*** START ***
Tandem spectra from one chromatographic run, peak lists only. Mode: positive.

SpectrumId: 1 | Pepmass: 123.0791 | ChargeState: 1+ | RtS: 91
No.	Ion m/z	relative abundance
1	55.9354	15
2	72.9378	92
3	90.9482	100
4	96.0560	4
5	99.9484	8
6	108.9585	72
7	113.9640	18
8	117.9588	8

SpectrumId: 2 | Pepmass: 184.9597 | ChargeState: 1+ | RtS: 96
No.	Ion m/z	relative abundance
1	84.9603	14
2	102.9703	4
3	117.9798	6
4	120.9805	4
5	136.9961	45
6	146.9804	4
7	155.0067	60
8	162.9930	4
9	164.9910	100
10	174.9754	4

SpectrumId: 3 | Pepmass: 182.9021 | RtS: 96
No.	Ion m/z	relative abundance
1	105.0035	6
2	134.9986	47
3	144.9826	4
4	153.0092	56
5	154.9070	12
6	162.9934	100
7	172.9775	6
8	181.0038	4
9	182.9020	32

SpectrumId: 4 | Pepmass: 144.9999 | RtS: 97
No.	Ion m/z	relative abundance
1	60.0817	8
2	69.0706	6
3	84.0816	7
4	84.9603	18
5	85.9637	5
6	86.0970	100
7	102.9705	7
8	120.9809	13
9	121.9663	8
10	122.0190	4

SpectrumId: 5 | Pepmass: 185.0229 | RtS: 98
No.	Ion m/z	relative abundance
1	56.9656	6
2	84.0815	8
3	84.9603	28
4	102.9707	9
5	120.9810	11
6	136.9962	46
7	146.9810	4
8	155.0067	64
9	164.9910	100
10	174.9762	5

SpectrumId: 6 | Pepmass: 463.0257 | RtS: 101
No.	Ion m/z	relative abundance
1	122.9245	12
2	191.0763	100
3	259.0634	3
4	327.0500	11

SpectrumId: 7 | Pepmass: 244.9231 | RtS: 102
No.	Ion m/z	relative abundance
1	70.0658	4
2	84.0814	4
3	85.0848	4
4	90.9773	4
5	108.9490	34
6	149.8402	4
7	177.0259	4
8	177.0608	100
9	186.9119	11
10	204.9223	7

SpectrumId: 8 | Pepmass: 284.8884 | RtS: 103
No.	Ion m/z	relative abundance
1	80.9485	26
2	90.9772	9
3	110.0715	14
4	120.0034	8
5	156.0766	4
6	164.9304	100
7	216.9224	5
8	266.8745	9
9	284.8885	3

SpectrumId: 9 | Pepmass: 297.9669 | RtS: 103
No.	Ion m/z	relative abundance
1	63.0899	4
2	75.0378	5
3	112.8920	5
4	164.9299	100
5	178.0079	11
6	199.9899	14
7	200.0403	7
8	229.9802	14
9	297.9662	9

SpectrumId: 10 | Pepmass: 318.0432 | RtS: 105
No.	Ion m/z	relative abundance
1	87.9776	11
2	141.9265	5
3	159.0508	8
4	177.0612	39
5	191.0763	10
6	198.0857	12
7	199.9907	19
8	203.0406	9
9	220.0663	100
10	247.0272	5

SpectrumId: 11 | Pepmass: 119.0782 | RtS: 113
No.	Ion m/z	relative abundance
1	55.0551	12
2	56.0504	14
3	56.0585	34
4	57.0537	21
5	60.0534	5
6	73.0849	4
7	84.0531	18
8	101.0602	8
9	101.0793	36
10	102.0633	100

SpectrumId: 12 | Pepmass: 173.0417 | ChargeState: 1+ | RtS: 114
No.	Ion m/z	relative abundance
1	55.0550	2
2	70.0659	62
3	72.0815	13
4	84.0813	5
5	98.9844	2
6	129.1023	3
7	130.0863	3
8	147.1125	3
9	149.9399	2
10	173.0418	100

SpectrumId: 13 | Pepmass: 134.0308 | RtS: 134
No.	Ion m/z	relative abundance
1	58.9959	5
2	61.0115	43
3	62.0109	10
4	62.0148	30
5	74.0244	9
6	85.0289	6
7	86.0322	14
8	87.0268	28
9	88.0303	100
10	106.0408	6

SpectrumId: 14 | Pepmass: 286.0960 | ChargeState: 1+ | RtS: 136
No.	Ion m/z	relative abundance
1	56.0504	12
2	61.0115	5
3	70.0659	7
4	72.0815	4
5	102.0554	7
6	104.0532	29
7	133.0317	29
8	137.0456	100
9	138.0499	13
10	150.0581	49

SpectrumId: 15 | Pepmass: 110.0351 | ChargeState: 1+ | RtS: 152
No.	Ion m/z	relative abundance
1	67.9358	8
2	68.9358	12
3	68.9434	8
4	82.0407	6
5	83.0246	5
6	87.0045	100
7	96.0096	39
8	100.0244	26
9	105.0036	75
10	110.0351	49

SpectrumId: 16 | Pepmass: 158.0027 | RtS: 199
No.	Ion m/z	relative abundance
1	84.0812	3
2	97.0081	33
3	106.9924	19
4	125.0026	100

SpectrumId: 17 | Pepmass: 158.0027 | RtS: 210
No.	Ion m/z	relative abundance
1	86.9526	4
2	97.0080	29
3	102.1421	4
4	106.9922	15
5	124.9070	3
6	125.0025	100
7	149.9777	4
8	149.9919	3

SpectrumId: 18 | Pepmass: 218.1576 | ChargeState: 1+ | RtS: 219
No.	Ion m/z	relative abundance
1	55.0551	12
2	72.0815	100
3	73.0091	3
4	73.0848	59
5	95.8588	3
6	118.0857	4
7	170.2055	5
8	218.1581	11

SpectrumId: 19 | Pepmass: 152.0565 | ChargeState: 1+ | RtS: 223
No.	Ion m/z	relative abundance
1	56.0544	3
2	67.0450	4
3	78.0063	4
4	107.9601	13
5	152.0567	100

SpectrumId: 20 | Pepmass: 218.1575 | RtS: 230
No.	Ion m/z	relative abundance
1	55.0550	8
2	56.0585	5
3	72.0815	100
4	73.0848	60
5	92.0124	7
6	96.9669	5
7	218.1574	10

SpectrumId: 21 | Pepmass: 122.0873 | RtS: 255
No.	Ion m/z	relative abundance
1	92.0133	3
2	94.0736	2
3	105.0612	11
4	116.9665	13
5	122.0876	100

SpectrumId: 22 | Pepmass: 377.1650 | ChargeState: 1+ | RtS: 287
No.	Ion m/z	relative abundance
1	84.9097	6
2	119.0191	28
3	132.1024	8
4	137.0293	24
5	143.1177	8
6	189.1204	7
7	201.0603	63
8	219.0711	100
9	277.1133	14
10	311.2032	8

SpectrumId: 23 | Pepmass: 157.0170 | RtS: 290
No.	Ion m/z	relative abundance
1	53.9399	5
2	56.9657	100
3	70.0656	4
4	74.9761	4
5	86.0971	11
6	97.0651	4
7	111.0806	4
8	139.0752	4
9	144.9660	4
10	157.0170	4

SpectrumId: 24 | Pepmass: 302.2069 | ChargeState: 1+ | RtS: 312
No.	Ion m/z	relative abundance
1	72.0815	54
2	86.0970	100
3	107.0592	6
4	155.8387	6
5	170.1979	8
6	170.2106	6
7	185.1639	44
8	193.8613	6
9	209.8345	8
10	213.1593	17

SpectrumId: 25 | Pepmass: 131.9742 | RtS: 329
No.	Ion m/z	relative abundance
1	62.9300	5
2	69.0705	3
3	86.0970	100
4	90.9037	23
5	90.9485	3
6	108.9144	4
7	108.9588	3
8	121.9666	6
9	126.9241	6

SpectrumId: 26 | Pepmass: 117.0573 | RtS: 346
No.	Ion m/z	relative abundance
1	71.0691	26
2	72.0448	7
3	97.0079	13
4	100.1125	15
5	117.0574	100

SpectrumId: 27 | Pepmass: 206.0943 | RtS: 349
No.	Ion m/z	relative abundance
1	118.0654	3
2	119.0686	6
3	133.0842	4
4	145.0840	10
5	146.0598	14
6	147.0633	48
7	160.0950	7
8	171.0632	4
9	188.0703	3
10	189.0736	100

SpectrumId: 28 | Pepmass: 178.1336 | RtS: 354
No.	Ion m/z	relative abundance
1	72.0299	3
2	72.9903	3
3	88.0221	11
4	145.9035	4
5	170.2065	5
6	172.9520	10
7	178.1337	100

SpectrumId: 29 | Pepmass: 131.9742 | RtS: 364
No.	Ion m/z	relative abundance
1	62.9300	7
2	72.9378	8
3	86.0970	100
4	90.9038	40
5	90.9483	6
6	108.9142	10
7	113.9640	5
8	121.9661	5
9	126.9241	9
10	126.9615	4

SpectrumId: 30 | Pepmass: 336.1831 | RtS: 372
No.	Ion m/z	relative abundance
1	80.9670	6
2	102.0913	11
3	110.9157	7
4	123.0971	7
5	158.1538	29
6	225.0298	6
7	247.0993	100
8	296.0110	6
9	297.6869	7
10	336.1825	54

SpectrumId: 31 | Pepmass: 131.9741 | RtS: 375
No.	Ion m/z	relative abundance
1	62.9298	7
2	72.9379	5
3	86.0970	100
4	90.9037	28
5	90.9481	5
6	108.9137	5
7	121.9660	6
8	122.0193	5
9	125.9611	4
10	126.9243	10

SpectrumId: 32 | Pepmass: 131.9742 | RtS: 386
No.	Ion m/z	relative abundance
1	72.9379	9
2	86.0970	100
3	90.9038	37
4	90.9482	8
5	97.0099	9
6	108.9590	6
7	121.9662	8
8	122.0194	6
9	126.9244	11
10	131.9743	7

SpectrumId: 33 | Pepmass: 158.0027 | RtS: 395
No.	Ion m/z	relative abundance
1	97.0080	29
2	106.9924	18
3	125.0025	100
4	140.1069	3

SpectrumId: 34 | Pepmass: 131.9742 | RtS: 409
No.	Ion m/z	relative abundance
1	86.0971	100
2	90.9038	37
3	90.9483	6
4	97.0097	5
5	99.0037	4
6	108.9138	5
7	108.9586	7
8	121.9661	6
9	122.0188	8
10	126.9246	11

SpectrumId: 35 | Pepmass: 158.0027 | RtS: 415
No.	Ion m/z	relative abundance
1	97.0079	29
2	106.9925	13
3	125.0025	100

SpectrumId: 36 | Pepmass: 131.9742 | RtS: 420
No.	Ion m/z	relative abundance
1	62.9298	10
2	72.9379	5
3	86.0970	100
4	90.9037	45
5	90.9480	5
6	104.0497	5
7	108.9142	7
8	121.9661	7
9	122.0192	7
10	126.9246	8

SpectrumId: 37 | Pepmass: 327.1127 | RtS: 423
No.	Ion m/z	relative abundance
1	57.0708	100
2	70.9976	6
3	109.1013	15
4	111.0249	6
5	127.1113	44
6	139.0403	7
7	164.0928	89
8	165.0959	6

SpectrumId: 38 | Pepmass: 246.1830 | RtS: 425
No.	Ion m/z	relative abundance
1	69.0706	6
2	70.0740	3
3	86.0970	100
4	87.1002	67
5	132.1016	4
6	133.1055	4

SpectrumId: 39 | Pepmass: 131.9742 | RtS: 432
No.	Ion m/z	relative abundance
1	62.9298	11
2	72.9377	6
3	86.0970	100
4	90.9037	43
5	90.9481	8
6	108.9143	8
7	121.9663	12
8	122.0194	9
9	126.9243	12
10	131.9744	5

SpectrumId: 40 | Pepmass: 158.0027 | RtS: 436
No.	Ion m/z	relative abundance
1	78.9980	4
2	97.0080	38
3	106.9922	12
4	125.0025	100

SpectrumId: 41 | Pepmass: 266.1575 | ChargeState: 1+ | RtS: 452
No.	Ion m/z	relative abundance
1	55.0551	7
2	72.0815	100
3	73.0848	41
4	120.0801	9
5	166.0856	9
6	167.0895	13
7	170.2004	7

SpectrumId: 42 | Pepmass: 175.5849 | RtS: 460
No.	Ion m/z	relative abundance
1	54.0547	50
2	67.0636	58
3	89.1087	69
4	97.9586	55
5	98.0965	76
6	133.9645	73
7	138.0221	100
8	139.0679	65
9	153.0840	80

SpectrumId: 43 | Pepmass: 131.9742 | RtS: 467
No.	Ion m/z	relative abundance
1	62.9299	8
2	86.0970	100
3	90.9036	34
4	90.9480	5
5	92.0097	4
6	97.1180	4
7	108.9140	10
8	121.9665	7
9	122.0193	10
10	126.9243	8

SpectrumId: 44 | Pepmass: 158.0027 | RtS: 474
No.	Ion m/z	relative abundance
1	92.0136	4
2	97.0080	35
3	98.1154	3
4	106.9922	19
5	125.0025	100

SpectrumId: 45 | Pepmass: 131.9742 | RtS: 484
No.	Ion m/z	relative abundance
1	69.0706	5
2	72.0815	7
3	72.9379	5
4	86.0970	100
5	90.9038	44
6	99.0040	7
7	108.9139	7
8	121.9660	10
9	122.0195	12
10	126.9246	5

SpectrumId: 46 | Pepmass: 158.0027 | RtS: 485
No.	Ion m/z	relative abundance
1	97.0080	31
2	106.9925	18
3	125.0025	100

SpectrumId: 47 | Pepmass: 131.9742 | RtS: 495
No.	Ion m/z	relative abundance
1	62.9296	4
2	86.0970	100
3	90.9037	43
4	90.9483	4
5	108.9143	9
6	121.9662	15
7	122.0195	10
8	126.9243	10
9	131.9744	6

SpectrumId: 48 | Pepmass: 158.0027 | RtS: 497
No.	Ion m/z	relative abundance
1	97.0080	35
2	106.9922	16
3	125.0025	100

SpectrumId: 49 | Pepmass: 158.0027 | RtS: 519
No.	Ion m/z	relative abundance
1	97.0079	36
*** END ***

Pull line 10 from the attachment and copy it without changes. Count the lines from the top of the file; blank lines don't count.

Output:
7	113.9640	18